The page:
Ottis described a typical scene from his home life... his grandma would go to bed with the chickens, but get up again late at night and take the old black dresser drawer that had served as his cradle, turn it upside-down, and arrange her makeshift black altar with the magical implements: the glass filled with blood, the black candle, the knife, the bones, and the wooden hands Cornelia called the Hands of Death.
The child would awaken to hear the chants she mumbled and smell the herbs she burned. "What you saying, Grandma?" he would ask. "Hush!" she would tell the curious little boy, "You don't need to know! You know too much already!" And as she made up her bags of herbs, feathers, roots and bones, the drowsy child would drift back to sleep, with the Devil's chants weaving through his dreams.
Ottis believed his grandmother didn't want him to learn enough to outdo her as a sorcerer, but she always had plenty of work for her young apprentice. She'd get him to grab a chicken and wring its neck and catch the blood in a bowl. She would have him taste it and tell her whether it was still warm enough for drinking, or if it had clotted and grown cold.
She peddled her magical charms and spells to superstitious folk on both sides of the color line, and Toole speculated that she must have been doing all right for an old lady, because she always had steak - except when she had raw liver.
Cornelia had brought her roots work from her birthplace on the edge of the Okefenokee Swamp, where the skull and crossbones had been displayed as a warning to the hapless wayfarer of the evil conjurers that had been practicing their black arts deep in its miasmal mists for as long as memory served.
He said that at first, he just thought that Devil-worshipping was a kind of game, and he even thought being "the Devil's Child" was "something special," but after he fell in the grave and then had to go back down in there and pull at those putrid bones, he began to really feel its evil power, as the frightened child heard the voices of the dead calling him and saw the devil trees looming ominously over him as if to eat him alive.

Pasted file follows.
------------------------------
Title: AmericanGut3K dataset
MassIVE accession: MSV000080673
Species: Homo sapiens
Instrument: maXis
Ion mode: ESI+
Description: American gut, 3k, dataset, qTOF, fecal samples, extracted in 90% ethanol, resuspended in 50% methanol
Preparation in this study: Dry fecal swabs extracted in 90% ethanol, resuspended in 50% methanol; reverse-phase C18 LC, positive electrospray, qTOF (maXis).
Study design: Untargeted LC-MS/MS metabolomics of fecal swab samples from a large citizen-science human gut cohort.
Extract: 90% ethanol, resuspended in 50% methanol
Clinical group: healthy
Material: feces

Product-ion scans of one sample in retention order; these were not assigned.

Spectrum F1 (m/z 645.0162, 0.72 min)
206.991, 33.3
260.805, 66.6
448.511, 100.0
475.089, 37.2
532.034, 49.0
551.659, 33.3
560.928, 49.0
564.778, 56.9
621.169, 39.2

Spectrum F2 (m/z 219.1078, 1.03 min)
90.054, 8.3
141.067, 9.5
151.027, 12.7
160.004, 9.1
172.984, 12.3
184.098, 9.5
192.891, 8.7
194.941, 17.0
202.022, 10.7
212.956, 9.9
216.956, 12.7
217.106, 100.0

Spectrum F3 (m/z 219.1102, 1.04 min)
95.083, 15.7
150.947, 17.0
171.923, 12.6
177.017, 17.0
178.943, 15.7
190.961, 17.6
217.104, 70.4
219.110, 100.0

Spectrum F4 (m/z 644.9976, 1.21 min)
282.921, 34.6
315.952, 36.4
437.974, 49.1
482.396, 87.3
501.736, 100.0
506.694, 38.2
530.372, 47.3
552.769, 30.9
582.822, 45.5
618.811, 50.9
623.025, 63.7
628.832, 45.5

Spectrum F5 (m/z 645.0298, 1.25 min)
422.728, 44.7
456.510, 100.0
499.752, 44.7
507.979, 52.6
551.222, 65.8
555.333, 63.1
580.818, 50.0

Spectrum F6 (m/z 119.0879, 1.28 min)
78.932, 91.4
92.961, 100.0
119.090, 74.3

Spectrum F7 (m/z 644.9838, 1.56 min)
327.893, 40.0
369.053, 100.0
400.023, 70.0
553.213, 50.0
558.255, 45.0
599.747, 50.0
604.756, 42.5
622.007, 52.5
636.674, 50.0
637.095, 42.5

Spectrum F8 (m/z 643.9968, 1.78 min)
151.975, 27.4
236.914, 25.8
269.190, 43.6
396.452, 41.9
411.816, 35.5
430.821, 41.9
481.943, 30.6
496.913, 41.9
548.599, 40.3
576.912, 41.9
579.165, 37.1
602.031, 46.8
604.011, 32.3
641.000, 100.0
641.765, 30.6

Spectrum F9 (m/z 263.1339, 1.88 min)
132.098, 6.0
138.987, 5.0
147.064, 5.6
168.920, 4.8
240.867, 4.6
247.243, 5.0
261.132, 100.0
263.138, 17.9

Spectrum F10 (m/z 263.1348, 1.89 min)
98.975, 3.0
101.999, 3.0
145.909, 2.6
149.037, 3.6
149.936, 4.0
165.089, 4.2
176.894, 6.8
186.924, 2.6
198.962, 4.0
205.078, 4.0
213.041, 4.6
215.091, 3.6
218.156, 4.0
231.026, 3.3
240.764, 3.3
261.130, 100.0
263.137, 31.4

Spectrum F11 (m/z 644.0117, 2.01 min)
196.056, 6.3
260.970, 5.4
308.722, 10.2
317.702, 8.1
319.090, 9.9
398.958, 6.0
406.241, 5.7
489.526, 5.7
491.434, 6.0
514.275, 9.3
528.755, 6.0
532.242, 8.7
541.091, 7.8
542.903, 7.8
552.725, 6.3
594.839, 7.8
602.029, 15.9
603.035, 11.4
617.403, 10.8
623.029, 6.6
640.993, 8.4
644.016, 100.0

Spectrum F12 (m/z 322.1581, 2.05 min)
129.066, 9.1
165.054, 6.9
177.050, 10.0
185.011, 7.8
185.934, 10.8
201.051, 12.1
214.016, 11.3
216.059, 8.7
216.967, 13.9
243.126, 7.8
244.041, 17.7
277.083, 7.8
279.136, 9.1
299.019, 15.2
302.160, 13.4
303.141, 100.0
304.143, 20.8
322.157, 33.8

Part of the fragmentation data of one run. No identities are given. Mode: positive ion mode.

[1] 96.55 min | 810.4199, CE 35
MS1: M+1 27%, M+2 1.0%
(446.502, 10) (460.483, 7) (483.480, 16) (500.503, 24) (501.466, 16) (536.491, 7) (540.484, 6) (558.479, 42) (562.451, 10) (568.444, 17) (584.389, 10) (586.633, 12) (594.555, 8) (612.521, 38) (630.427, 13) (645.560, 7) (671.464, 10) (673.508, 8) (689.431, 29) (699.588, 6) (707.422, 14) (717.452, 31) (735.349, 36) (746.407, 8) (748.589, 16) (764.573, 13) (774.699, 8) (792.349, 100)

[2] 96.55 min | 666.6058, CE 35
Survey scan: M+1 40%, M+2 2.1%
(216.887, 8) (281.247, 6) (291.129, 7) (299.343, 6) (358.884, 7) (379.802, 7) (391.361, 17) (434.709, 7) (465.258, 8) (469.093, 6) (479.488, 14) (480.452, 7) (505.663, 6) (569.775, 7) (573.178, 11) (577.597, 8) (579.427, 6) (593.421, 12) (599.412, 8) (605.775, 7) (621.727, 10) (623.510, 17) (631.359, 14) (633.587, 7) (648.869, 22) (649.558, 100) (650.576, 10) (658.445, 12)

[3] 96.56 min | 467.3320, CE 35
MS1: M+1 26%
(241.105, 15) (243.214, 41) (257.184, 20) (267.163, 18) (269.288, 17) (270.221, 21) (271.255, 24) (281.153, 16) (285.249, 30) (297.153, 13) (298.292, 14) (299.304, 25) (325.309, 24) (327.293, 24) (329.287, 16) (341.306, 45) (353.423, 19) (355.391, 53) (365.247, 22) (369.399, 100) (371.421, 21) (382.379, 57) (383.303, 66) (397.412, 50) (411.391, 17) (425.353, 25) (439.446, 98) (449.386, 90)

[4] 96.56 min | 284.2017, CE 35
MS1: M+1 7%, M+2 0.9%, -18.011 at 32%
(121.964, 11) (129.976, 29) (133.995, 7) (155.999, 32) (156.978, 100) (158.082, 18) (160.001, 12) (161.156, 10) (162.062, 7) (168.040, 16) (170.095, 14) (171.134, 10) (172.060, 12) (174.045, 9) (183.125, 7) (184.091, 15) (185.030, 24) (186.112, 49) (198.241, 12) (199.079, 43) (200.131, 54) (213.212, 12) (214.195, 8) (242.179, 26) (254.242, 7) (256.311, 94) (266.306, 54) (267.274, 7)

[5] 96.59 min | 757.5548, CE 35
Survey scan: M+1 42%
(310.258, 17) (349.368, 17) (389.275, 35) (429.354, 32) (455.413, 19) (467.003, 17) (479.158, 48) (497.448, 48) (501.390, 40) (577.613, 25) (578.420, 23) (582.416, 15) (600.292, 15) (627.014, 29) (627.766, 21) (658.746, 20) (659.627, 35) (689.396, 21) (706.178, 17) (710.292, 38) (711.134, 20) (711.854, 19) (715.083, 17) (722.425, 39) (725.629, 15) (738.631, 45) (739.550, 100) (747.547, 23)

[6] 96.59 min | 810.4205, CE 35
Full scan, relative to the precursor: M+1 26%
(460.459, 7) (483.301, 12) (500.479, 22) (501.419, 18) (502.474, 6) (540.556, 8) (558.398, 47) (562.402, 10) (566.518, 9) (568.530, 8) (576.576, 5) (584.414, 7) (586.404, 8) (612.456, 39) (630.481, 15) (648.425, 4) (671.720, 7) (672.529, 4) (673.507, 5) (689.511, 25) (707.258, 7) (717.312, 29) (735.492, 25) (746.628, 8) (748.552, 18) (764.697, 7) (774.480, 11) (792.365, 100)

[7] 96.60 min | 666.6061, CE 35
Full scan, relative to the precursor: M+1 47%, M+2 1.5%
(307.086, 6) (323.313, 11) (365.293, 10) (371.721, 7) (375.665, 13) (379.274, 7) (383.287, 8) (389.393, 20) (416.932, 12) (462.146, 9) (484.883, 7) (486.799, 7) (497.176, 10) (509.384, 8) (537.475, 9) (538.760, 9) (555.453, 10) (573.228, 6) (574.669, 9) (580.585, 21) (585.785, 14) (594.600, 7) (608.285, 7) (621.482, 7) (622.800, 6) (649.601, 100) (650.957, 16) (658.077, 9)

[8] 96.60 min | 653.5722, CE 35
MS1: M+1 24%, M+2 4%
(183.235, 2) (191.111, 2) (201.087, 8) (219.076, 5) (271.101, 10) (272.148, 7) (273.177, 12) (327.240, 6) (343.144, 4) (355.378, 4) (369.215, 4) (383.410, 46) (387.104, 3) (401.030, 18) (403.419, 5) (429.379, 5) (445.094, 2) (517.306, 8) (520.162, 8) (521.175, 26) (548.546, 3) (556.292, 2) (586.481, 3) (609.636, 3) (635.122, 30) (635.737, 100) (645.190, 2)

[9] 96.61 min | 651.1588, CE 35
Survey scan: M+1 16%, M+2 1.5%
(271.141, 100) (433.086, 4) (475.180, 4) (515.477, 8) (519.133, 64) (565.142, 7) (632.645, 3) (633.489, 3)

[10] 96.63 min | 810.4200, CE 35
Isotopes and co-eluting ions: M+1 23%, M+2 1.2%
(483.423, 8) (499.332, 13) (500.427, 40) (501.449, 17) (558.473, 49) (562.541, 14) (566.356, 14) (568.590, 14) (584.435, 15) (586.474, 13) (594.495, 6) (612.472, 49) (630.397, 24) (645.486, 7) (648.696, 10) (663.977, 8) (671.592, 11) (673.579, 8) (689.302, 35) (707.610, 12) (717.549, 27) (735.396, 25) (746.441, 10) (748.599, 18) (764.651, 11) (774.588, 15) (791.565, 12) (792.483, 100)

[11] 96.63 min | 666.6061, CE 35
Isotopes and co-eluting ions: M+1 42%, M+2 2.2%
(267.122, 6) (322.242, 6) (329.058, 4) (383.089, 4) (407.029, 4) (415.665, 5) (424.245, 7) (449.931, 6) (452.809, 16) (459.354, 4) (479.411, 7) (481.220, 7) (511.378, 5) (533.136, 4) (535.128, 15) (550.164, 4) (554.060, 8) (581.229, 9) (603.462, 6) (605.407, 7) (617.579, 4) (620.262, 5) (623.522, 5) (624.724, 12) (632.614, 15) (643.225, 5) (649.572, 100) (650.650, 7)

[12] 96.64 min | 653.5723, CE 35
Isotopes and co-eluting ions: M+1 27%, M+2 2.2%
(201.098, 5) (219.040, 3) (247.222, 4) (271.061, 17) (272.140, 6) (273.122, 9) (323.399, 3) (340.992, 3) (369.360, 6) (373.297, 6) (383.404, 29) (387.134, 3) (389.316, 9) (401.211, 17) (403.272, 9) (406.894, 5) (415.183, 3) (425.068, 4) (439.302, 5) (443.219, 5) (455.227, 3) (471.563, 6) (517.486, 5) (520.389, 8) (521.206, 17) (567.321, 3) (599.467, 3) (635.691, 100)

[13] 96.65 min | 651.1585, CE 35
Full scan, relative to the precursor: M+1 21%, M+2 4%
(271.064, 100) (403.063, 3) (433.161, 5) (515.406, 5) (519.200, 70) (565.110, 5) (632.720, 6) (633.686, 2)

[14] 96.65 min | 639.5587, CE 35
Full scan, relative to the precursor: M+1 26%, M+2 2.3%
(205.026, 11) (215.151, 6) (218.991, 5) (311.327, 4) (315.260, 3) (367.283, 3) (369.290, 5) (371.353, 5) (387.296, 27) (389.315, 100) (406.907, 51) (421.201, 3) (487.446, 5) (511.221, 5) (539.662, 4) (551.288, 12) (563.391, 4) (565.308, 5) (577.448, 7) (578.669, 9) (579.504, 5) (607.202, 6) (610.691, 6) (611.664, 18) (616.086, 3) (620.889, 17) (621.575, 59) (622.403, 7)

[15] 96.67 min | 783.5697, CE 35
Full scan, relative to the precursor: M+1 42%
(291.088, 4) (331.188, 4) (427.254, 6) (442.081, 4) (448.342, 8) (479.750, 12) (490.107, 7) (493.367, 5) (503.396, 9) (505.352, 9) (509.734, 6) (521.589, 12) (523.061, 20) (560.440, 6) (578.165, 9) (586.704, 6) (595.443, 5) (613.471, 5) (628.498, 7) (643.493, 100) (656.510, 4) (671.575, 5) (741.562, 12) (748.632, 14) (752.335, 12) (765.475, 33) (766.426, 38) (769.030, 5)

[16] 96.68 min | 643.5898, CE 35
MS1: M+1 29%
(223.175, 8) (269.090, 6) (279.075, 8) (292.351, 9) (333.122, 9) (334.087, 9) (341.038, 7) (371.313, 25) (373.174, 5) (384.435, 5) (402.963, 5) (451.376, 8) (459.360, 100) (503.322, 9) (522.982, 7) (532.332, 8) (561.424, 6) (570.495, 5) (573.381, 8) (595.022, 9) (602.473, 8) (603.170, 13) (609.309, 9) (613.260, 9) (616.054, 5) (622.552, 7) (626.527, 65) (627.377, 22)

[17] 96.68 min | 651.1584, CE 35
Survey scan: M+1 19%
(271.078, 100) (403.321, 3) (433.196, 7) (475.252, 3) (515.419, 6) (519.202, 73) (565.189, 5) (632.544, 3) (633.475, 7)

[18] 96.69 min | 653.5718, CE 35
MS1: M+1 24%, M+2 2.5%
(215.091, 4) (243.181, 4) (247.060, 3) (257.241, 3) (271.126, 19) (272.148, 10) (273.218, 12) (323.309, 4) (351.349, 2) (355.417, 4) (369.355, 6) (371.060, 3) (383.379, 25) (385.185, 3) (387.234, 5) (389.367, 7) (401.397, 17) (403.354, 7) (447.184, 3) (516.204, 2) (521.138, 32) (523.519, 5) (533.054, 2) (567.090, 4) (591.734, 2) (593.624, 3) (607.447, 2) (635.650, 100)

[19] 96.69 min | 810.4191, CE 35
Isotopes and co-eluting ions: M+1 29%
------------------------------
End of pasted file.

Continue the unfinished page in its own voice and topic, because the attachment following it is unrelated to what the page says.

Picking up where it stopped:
Little Ottis kept a pet cat at Cornelia's house, and when she bore a litter kittens, his father, who by that time had moved back to live with her as man and wife, told the child to get rid of them. When he resisted, his father punished him by tying the kittens together by their tails and suspending them from a clothesline. He forced his son to stand underneath the kittens as they tore at each other and their bloody guts drenched him, sneering, "Brat, you stand there and let that blood fall all over you!"
He would never forget his grandmother, the witch, standing in the doorway, laughing at him as his weeping mingled with the howls of his dying pets.
I seen my daddy kill dogs and cats too. One time I had this cat. And I liked this cat real good. And she had kittens. He said I want you to take them cats off. I said no, I'm keeping these kittens. He said well I'll get rid of them for you. I was out there playing. He said I'll show you how to get rid of these cats, I said what you mean get rid of the cats. He tied both of em's tail together, th'ow-em acrost a clothesline and said, Brat, you stand under that clothesline and let them cats bleed all over you. And Grandma standing in the door laughing. All the cat's blood, all the guts falling out of em. She's standing in the door laughing about it. I yelled, I said I don't want them cats on top of me.
AUDIO: Ottis Toole Talks to Sondra London
(Toole died in Prison September 15, 1996)